Complicated, dense, fascinating memoir of growing up in a dysfunctional family with unhappy parents. Her father was apparently gay, but closeted, and seems to have been manic depressive. Bechdel describes her own childhood neuroses and her eventual coming out, and wonders if that triggered her father's death, which could have been a suicide. I read Dykes to Watch Out For for years (when I lived where I could pick up papers that carried it) and already loved her drawings but this is on a whole other level as she finds connections between various family events, literature, her own coming out, gay history, and more. ( )
1 vote piemouth | Jun 14, 2014 |
One of the most fulfilling memoirs I've ever read, even though it only took about fourty-five minutes to read. ( )
  marthaearly | Jun 6, 2014 |
Showing 1-5 of 206 (next | show all)
Bechdel’s style is straightforward. Her detailed drawings strive to present what she remembers accurately and with detail. The book is black-and-white with a blue-grey watercolor wash that provides depth and adds to the feeling of memory.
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For Mom, Christian, and John.

We did have a lot of fun, in spite of everything.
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Like many fathers, mine could occasionally be prevailed on for a spot of "airplane."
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(Click to show. Warning: May contain spoilers.)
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Amazon.com Product Description (ISBN 0618871713, Paperback)

In this groundbreaking, bestselling graphic memoir, Alison Bechdel charts her fraught relationship with her late father. In her hands, personal history becomes a work of amazing subtlety and power, written with controlled force and enlivened with humor, rich literary allusion, and heartbreaking detail.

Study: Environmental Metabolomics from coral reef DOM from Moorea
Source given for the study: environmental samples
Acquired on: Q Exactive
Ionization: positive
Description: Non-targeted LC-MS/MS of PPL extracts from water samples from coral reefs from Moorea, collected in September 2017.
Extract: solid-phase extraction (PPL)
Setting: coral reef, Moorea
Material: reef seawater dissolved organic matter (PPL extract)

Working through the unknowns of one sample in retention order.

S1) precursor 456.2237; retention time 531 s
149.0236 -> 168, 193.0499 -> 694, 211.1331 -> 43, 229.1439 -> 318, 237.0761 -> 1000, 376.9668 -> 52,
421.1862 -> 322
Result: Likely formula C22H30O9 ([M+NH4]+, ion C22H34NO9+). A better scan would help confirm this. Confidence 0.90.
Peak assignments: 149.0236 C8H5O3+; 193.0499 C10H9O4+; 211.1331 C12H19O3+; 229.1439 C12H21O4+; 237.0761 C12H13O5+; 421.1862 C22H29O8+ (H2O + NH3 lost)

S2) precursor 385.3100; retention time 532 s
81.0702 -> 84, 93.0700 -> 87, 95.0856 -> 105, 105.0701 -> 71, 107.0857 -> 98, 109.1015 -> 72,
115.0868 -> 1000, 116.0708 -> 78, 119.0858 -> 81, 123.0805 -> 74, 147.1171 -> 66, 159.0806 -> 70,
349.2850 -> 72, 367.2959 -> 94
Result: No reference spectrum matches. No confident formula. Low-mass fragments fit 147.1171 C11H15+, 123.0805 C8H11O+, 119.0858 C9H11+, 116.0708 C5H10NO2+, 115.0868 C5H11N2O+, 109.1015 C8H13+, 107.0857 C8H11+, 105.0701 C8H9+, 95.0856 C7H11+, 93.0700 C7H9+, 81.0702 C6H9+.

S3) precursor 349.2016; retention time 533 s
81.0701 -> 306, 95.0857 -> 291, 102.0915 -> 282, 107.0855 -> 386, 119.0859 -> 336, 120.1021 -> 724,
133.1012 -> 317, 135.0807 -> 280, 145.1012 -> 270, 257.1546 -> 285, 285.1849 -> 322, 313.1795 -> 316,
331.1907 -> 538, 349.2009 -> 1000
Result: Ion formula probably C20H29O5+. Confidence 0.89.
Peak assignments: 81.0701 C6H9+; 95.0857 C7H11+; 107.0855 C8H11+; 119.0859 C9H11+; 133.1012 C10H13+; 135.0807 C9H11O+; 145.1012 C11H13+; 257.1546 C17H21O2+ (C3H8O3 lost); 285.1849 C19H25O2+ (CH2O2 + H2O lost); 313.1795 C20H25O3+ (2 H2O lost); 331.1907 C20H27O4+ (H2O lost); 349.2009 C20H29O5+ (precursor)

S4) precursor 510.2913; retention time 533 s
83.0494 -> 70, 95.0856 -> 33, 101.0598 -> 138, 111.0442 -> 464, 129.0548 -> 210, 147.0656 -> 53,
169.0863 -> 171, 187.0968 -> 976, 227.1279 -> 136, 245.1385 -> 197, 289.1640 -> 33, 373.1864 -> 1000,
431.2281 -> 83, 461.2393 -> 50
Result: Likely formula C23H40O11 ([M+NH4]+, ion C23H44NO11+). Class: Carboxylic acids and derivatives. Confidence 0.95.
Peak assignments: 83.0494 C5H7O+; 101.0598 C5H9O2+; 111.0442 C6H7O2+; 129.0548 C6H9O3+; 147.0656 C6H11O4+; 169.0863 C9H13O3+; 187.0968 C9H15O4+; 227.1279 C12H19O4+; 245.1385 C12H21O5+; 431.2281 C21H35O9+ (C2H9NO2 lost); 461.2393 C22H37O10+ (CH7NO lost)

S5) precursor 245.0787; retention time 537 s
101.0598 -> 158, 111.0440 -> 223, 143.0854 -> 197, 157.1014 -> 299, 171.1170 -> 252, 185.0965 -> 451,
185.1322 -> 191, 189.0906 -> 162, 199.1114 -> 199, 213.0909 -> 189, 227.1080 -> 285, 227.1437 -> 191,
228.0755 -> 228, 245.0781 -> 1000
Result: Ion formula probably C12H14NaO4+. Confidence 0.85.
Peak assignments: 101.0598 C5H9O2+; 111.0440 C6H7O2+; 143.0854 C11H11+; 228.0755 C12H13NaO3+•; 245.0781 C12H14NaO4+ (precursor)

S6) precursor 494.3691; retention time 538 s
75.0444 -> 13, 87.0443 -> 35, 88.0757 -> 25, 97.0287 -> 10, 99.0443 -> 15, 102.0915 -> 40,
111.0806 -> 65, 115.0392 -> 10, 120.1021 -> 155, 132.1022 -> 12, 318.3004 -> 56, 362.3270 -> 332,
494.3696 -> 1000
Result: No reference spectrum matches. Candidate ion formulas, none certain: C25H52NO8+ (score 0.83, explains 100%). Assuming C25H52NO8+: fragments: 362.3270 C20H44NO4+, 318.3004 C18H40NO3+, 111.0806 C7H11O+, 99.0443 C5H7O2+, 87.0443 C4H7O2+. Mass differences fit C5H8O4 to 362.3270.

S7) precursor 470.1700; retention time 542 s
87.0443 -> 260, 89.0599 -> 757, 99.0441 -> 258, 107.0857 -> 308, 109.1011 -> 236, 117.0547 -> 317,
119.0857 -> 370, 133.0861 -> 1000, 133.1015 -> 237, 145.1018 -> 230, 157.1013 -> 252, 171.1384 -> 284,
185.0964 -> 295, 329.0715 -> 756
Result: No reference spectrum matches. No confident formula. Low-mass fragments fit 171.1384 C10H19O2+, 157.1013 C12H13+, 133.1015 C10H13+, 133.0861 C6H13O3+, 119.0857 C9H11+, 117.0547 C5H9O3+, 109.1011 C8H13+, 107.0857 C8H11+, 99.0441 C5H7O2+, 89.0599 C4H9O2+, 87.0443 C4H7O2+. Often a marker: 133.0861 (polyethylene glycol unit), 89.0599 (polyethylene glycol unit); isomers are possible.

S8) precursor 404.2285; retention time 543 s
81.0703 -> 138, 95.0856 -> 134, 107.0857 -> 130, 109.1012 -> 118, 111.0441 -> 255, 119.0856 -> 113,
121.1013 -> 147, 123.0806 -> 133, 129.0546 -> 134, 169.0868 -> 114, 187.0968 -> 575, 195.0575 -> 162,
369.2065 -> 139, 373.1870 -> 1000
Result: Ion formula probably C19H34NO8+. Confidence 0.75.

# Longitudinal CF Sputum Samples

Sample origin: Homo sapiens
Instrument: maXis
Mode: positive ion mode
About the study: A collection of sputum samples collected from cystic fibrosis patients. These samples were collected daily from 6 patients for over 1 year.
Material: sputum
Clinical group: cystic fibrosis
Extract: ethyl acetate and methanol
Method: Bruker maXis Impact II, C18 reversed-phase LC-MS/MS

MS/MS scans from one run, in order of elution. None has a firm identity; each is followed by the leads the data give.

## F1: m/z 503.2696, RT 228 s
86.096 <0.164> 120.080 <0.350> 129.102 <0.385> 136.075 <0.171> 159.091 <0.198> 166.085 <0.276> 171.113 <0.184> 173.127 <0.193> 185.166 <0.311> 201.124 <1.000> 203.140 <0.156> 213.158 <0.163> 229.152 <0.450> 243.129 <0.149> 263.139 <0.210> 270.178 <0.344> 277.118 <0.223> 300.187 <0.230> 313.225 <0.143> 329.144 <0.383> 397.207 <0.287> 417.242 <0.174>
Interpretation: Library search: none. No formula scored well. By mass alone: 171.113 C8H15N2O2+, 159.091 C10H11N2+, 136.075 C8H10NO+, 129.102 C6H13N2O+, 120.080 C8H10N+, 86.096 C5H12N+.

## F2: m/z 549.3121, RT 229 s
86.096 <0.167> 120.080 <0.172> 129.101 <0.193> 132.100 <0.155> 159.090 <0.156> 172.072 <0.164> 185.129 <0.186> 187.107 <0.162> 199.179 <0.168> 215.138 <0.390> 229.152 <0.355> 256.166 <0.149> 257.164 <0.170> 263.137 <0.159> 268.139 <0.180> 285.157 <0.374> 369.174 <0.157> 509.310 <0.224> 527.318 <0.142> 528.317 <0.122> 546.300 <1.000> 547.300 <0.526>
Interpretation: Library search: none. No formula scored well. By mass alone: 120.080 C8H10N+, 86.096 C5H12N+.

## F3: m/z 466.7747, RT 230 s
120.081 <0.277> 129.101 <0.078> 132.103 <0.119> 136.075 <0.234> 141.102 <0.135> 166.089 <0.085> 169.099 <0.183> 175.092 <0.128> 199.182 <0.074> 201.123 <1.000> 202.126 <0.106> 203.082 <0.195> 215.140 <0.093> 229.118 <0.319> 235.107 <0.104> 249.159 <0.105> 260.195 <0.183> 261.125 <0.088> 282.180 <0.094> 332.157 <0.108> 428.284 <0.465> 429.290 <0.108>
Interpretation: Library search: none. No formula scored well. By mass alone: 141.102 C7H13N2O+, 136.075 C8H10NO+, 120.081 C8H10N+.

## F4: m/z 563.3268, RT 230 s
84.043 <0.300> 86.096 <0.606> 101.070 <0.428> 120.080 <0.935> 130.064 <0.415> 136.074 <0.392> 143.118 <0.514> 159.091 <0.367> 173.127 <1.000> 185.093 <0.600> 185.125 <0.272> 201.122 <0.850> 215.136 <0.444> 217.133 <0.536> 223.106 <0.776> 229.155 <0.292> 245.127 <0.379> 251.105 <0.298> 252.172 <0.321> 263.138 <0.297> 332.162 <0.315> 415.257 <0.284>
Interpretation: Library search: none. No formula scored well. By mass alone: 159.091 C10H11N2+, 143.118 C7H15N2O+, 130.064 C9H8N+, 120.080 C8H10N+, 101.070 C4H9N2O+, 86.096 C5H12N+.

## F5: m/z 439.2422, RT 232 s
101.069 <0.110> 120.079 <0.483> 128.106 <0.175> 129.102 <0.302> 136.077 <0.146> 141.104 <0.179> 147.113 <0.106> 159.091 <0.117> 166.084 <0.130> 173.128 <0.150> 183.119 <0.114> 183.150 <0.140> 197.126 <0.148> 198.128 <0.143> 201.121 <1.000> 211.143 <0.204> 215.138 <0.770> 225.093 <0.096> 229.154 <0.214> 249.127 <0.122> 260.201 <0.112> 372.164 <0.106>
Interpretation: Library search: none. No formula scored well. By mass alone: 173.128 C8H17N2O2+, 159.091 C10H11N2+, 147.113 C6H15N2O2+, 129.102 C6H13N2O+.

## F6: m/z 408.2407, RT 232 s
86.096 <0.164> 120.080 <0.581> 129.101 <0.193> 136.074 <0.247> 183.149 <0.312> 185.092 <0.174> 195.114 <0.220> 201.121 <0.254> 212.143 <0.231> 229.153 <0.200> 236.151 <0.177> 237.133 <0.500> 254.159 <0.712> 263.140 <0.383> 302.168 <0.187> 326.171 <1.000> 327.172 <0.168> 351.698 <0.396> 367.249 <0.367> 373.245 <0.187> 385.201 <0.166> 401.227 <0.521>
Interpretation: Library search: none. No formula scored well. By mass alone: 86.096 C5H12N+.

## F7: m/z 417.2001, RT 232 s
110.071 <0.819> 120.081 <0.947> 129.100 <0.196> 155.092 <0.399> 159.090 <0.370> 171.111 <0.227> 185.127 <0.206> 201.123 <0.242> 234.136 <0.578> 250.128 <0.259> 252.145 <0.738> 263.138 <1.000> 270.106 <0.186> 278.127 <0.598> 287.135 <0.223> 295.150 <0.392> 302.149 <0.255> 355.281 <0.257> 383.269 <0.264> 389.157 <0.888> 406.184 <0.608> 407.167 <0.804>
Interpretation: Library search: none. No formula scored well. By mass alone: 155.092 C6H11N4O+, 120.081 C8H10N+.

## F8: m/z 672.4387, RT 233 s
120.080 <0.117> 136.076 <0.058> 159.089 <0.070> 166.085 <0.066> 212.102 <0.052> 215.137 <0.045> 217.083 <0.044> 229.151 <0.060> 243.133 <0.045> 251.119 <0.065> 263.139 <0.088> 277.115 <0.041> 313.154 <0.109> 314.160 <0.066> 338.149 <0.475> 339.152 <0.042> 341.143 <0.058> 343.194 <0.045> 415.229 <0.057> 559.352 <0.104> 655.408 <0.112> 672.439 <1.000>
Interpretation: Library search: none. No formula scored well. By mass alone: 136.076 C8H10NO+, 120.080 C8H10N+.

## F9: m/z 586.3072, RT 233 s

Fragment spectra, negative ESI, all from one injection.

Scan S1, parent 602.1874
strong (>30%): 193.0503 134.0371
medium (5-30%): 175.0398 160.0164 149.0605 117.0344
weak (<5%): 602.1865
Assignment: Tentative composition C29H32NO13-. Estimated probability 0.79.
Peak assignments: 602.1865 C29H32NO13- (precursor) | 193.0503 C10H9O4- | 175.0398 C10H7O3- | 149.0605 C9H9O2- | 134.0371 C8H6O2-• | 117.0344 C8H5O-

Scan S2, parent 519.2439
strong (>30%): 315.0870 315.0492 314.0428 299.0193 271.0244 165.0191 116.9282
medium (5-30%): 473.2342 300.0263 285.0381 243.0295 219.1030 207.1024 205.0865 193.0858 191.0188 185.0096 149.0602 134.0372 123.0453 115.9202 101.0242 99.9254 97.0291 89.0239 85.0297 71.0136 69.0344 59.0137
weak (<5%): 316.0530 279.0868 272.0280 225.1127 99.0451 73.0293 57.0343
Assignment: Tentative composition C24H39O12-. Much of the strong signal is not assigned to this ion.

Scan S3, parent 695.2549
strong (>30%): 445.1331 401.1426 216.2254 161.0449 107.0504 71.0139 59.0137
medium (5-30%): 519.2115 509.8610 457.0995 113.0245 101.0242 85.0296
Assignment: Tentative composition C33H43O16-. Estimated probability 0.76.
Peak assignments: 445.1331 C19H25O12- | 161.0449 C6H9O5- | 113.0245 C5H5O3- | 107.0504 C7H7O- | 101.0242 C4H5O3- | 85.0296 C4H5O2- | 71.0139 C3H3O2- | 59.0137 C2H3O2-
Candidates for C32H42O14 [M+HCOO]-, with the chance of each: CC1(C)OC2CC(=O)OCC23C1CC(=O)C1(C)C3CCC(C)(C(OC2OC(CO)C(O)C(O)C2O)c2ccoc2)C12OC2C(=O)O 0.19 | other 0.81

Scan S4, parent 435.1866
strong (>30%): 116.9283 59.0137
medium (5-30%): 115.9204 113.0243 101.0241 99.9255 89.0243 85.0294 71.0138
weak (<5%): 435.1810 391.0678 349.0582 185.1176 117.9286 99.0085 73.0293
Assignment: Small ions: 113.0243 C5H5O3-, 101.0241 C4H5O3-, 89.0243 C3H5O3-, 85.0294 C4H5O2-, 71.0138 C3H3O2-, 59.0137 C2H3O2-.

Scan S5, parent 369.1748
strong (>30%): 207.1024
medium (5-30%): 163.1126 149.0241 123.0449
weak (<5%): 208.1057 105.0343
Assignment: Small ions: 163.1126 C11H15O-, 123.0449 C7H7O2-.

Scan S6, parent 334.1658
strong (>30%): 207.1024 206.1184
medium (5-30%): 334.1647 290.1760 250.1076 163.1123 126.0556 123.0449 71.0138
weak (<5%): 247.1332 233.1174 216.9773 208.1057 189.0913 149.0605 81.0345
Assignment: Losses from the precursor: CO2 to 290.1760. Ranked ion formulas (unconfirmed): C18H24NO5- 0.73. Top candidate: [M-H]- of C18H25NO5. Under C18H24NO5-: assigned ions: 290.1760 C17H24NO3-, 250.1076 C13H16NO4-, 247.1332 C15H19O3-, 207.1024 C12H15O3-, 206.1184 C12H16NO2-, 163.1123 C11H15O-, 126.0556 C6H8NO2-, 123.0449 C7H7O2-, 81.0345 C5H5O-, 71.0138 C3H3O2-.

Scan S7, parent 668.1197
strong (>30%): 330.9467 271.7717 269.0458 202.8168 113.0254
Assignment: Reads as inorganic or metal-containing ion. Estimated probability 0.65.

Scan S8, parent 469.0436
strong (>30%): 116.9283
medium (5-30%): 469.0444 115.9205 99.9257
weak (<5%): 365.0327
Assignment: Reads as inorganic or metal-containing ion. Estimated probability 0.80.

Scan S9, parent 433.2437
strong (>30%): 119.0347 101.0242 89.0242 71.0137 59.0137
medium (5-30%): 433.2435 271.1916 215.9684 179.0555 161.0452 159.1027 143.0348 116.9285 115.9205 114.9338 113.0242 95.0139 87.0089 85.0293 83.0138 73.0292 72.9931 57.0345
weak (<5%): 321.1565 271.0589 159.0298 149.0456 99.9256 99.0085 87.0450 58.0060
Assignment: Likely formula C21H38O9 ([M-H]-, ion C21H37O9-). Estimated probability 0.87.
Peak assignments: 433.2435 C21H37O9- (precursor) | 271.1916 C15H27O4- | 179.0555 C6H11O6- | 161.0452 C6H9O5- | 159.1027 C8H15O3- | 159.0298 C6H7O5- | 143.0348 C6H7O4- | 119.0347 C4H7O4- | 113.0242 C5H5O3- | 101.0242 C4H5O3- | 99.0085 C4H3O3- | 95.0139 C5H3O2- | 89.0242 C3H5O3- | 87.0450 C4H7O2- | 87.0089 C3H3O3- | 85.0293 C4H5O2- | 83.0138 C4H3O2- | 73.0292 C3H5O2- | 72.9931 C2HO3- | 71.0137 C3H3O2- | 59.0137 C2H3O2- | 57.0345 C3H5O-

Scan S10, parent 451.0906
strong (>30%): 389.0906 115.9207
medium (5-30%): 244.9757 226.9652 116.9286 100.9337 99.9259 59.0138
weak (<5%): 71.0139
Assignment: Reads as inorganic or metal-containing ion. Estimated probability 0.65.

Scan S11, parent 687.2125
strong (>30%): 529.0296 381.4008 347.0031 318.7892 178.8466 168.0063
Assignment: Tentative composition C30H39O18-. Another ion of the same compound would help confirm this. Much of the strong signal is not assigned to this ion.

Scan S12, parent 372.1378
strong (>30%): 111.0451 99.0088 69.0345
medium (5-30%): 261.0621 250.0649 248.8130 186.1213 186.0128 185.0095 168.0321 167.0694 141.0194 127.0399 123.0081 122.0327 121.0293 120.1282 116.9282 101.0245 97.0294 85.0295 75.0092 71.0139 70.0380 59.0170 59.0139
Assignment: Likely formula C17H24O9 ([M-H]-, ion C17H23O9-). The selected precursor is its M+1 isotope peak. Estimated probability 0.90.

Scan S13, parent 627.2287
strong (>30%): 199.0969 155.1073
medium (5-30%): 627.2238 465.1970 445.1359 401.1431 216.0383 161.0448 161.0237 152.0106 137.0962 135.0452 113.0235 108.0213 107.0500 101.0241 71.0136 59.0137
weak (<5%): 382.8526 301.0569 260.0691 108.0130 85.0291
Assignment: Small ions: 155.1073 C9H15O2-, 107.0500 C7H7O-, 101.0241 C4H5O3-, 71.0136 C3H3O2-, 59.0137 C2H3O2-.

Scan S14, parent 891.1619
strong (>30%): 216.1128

Distant and exacting, Bruce Bechdel was an English teacher and director of the town funeral home, which Alison and her family referred to as the "Fun Home." It was not until college that Alison, who had recently come out as a lesbian, discovered that her father was also gay. A few weeks after this revelation, he was dead, leaving a legacy of mystery for his daughter to resolve.

(retrieved from Amazon Mon, 30 Sep 2013 13:21:53 -0400)

(see all 3 descriptions)

This book takes its place alongside the unnerving, memorable, darkly funny family memoirs of Augusten Burroughs and Mary Karr. It's a father-daughter tale perfectly suited to the graphic memoir form. Meet Alison's father, a historic preservation expert and obsessive restorer of the family's Victorian house, a third-generation funeral home director, a high school English teacher, an icily distant parent, and a closeted homosexual who, as it turns out, is involved with male students and a family babysitter. Through narrative that is alternately heartbreaking and fiercely funny, we are drawn into a daughter's complex yearning for her father. And yet, apart from assigned stints dusting caskets at the family-owned 'fun home, ' as Alison and her brothers call it, the relationship achieves its most intimate expression through the shared code of books. When Alison comes out as homosexual herself in late adolescence, the denouement is swift, graphic, and redemptive.--From publisher description.… (more)